By May Beth Pottratz
The cool morning air warms in the bright sunshine. The breeze becomes tinged with sweet perfume of lilacs, hyacinth, and the simple freshness of tulips, daffodils, and new leaves.
A little bird with a grey head, buff-colored breast and rich brown cap warbles from a branch low in the cattails. A chubby male common yellowthroat calls “wickety, wickety, wickety” from small trees at the wetland’s edge. Five fluffy goslings skip after their parents.
At the wildflower garden, large-flowered trilliums sport three white petals, with a few blushing pale pink as they age. Virginia waterleaf and wild geraniums are just starting to set buds. Violets in shades of blue, purple, white and yellow are scattered about.
Tiny white bells dangle from a single cut-leaved toothwort. Lacy-edged florets of bishop’s cap rise in tiny white spikes. Dappled shade caused the demise of most other spring ephemerals. But now the ground is carpeted green, with swaths of Virginia bluebells and dots of wild blue phlox. Marsh marigolds are almost in full golden bloom along the little stream in the wildflower garden.
Columbines are just starting to raise their thin stems. Chipping sparrows, cardinals, blue jays, red-eyed vireos all call within the woods. There are many others I can’t identify by call and can’t see to photograph. I could spend a full day just chasing birds by their calls!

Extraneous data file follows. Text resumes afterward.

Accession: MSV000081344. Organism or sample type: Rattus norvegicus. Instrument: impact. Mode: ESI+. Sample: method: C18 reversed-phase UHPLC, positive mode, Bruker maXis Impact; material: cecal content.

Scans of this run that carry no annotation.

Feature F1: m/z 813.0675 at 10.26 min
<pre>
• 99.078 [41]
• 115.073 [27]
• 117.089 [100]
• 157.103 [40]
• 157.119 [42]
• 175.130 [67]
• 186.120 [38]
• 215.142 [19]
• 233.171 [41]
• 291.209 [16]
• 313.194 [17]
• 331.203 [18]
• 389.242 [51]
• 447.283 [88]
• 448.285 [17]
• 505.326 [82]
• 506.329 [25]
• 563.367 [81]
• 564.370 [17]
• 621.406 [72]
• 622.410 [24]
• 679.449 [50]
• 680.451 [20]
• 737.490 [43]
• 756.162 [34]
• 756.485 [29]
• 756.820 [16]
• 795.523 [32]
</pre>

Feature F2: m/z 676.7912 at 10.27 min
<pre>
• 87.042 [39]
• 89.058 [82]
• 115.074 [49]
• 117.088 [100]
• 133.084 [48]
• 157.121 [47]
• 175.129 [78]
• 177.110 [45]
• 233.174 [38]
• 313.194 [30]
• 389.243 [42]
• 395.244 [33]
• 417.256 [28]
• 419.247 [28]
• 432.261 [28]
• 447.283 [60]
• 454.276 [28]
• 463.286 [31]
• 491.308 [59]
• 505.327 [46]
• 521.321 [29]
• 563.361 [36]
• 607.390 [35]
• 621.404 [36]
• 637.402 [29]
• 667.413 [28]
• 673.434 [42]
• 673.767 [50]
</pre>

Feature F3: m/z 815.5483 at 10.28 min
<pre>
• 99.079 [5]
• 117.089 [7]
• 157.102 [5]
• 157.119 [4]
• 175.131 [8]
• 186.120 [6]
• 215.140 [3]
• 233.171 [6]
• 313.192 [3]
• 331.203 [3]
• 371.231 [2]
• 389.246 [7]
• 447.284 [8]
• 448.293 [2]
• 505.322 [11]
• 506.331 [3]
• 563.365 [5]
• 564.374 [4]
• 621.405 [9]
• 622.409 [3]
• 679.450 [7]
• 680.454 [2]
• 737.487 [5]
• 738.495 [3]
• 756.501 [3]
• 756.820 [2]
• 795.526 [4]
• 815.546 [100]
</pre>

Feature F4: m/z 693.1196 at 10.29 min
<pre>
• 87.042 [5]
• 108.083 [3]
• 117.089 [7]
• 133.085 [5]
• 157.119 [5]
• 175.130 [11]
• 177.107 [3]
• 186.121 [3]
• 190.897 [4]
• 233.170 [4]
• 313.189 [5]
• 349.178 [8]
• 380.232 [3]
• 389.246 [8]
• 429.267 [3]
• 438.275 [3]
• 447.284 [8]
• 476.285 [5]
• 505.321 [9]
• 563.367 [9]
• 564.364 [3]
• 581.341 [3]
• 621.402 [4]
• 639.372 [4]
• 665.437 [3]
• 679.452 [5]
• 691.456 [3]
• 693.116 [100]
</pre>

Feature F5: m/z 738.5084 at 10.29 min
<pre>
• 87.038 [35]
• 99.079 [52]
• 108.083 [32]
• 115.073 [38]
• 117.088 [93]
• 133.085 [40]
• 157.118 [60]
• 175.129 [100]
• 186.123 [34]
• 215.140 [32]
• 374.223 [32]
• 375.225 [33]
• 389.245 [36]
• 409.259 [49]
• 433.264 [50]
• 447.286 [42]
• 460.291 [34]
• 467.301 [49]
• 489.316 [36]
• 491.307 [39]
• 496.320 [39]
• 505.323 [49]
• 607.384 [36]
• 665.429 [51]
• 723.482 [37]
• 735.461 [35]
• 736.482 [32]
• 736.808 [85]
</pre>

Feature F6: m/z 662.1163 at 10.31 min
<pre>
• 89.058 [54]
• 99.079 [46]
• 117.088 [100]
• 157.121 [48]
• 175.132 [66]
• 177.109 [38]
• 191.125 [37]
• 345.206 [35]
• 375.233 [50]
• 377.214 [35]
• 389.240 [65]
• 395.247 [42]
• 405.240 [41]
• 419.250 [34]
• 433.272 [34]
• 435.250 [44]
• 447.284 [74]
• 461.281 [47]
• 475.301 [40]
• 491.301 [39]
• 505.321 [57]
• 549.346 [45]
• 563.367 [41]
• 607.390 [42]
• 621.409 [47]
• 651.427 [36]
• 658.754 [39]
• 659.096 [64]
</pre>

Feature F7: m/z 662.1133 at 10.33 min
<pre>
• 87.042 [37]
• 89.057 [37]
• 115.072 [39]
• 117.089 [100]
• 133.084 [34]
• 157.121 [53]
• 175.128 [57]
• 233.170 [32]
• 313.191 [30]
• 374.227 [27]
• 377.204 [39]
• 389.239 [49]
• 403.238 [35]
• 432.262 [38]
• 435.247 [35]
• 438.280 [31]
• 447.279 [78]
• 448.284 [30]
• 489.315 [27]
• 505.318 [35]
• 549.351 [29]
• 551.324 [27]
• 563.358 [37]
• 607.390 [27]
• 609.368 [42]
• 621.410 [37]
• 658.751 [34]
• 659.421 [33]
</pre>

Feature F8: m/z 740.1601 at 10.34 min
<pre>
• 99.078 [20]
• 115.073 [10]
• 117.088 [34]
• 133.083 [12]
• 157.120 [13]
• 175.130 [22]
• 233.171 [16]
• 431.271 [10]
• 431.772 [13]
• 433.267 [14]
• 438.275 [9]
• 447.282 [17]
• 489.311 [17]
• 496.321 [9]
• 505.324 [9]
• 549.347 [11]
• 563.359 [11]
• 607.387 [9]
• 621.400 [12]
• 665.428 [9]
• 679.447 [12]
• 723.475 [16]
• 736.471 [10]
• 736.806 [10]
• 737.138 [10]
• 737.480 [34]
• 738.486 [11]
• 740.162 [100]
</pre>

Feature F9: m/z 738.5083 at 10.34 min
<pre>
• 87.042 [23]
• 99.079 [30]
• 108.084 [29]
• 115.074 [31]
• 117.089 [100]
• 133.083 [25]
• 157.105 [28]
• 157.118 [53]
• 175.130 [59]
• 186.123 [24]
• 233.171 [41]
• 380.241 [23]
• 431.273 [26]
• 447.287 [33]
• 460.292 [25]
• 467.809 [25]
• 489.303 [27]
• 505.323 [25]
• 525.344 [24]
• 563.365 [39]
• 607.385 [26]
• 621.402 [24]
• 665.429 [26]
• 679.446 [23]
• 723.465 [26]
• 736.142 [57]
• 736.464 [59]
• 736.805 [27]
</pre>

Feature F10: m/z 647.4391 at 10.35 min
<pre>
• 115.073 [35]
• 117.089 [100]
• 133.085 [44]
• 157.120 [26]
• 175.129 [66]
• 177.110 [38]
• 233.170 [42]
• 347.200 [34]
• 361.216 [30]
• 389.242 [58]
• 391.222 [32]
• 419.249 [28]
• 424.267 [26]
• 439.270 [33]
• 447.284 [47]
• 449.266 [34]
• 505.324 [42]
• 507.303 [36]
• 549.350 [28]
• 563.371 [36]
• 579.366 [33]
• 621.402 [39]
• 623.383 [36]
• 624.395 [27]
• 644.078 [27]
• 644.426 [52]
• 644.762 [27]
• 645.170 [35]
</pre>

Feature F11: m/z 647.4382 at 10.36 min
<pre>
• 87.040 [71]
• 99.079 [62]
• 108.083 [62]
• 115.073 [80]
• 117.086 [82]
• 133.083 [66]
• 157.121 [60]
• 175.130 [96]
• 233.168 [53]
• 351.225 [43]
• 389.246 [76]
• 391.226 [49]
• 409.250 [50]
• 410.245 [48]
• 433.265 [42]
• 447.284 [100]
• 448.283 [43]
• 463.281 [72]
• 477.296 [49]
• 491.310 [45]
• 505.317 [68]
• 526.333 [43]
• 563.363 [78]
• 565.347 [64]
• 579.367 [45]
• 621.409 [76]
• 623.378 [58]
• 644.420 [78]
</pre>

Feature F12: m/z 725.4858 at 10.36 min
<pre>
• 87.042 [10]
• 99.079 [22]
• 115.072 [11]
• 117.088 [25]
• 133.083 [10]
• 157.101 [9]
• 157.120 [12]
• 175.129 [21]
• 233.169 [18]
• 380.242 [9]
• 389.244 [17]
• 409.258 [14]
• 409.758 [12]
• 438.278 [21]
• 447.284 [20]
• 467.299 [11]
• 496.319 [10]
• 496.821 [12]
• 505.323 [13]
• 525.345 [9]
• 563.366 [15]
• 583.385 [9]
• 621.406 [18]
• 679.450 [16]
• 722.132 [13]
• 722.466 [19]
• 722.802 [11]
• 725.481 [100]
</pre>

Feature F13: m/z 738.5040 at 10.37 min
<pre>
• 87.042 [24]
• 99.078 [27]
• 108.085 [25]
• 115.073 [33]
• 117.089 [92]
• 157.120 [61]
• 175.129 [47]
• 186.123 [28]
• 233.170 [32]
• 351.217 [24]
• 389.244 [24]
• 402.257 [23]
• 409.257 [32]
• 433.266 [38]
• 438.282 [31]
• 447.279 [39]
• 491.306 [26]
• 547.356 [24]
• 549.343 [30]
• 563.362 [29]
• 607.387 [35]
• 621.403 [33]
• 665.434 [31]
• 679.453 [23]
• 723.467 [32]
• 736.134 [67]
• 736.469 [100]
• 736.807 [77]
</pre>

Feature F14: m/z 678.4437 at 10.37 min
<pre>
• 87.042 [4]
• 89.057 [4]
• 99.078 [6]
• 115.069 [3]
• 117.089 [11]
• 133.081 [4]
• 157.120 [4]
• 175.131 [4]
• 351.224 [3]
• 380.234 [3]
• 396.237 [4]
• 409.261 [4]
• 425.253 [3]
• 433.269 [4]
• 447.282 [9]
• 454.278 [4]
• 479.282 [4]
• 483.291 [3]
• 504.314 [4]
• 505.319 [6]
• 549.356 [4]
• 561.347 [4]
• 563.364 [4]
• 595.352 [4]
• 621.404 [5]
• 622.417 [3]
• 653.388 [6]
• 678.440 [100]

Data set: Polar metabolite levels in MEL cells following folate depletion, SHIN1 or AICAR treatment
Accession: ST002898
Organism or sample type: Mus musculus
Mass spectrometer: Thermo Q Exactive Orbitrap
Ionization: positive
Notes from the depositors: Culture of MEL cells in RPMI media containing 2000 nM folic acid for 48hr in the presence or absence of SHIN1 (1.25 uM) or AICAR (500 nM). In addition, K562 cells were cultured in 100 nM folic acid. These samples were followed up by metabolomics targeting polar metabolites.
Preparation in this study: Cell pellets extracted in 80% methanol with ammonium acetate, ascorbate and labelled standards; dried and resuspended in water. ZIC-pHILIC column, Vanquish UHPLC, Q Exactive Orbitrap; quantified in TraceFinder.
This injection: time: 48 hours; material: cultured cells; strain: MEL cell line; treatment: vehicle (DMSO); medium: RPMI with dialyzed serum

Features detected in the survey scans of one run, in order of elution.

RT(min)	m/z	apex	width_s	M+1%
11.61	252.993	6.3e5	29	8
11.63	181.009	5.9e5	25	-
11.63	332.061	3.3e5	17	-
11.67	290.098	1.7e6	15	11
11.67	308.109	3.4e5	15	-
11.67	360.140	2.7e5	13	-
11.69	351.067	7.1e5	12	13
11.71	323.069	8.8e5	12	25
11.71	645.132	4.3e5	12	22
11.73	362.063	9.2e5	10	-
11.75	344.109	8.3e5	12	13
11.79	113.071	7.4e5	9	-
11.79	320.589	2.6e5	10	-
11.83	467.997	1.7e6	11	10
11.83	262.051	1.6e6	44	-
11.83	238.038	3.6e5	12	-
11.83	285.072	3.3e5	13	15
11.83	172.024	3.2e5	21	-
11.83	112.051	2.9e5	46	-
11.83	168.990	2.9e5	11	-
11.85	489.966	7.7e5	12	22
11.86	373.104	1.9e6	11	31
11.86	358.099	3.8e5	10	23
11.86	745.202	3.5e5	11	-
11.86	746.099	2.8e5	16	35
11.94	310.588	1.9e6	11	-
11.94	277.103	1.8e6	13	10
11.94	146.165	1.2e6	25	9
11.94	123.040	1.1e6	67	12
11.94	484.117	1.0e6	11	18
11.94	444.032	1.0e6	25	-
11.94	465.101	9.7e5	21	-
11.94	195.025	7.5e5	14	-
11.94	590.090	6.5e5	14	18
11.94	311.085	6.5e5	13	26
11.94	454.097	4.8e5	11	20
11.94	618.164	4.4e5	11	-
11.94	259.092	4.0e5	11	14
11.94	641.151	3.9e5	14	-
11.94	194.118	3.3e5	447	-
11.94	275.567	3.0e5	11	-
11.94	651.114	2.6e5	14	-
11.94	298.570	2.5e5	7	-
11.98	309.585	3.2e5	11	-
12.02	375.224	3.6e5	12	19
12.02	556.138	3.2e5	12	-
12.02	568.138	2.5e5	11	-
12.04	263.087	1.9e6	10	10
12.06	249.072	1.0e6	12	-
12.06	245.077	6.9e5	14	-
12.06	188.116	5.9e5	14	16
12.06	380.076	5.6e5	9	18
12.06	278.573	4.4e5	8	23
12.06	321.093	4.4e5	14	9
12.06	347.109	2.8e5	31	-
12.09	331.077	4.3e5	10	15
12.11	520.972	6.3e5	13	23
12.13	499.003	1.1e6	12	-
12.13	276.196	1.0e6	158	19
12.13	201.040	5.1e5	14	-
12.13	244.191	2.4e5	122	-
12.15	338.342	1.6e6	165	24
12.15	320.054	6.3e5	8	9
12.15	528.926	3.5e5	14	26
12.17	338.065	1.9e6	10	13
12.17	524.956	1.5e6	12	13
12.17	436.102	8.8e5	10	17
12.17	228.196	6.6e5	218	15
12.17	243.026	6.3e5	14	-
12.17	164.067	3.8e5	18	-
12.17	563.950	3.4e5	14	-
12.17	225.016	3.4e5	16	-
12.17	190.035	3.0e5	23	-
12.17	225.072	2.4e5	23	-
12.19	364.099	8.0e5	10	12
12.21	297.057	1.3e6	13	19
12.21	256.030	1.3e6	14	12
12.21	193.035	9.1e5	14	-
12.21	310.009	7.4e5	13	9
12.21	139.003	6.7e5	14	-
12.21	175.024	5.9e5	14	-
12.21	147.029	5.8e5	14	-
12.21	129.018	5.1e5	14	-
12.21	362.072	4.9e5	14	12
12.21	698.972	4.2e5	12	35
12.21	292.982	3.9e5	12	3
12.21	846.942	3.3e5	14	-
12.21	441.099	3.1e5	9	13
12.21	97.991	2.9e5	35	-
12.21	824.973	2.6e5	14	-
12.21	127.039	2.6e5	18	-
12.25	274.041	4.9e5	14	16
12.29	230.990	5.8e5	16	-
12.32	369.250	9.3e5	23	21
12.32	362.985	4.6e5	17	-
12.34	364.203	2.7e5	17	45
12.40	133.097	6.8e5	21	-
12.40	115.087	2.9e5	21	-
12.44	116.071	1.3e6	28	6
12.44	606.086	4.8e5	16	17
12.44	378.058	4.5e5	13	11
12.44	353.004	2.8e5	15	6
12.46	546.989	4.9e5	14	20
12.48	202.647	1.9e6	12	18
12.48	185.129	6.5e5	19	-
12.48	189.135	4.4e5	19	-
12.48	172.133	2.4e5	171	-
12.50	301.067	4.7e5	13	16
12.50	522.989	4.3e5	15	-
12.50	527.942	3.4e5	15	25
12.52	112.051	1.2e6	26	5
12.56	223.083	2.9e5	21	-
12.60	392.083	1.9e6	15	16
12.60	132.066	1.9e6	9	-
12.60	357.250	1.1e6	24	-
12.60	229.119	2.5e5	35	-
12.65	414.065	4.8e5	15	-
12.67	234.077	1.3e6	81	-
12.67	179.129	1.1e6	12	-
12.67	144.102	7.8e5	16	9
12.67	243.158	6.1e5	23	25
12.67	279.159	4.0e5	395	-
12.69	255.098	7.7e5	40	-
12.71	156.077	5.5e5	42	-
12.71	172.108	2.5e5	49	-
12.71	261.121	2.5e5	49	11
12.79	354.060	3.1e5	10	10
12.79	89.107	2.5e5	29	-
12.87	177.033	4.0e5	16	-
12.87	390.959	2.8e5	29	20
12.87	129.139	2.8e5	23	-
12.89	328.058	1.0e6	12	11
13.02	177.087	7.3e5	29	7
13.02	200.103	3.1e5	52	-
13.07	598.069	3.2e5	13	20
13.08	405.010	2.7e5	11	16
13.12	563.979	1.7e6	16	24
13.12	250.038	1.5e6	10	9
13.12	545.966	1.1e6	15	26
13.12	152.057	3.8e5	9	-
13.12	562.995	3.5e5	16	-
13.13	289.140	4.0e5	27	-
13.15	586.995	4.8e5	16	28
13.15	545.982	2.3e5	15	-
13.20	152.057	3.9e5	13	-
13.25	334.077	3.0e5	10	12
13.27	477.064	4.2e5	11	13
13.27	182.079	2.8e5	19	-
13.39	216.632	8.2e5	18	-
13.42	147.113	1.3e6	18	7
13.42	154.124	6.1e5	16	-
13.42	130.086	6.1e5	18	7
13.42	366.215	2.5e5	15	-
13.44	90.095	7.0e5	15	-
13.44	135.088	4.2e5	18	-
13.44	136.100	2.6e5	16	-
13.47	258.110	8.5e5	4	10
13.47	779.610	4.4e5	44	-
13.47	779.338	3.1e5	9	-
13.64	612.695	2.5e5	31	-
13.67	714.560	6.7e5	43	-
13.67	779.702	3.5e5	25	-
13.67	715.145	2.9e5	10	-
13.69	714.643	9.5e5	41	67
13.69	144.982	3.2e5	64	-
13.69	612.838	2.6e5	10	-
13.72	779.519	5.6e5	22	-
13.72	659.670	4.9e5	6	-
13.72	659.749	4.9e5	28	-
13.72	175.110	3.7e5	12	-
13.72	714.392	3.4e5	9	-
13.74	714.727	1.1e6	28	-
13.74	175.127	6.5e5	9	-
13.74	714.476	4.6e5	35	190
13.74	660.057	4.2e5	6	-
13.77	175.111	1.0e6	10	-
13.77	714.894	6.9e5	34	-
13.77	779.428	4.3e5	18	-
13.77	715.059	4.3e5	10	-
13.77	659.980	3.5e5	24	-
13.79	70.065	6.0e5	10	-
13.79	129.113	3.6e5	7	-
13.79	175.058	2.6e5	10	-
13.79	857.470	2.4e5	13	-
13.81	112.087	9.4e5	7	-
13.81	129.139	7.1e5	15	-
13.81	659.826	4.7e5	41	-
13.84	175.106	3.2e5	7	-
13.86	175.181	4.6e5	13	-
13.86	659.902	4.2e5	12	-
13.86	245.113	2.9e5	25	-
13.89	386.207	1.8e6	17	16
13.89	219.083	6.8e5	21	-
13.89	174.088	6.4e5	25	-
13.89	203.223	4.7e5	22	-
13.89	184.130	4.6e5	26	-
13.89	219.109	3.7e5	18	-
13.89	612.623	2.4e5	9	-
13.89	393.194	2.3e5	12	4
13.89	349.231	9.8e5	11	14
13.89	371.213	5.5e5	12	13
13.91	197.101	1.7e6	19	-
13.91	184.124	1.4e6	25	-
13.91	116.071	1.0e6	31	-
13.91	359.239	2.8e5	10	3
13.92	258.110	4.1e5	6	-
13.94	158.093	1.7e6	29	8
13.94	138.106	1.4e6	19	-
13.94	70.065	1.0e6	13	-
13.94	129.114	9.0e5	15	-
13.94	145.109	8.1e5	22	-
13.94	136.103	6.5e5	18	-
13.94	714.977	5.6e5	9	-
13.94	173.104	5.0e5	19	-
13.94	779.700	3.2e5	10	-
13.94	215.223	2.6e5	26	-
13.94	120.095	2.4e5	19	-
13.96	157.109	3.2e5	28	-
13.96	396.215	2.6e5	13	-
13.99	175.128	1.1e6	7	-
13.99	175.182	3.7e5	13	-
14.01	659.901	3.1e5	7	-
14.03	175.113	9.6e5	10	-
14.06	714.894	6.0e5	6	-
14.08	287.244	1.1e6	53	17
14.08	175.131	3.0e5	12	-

Tiny white false rue anemones peek out through the greenery. Downy yellow violets with deep purple stripes catch my eye. Large-flowered bellworts have yellow flowers drooping down.
Solomon’s seal has buds that will open soon. Even a small Jack-in-the-pulpit is out preaching to the forest. Wild ginger flowers rest on the ground at the base of the stem, where they are pollinated by ants and other crawling insects. A pileated woodpecker’s prehistoric call echoes through the woods.
Delicate maidenhair ferns are up, as are ostrich, sensitive and interrupted ferns. Pagoda dogwoods are barely leafed outbut have new green flower buds. Tiny green flowers of blue cohosh bloom in clusters atop powdery-blue stems. Mayapples have swelling green buds underneath umbrella-like leaves, while early meadow rue’s stamens are already browning with age. Round-topped cylinders of white baneberry rise above the fray.
Jerry and Sue
I find dear friends Jerry and Sue.They pause for a photo under a ceiling of pink crabapple blossoms. Eastern redbud flowers are already changing from deep to a pale pink, and leaves are emerging.
In the prairie garden, I run my hand over yarn-soft pussytoes. Prairie smoke blooms dangle in strawberry hues. Grasses and forbs are returning to life; it’s the best season of the year.
Mary Beth Pottratz is a Minnesota Master Naturalist Volunteer. More information about the Master Naturalist Volunteer Program is available at www.minnesotamasternaturalist.org.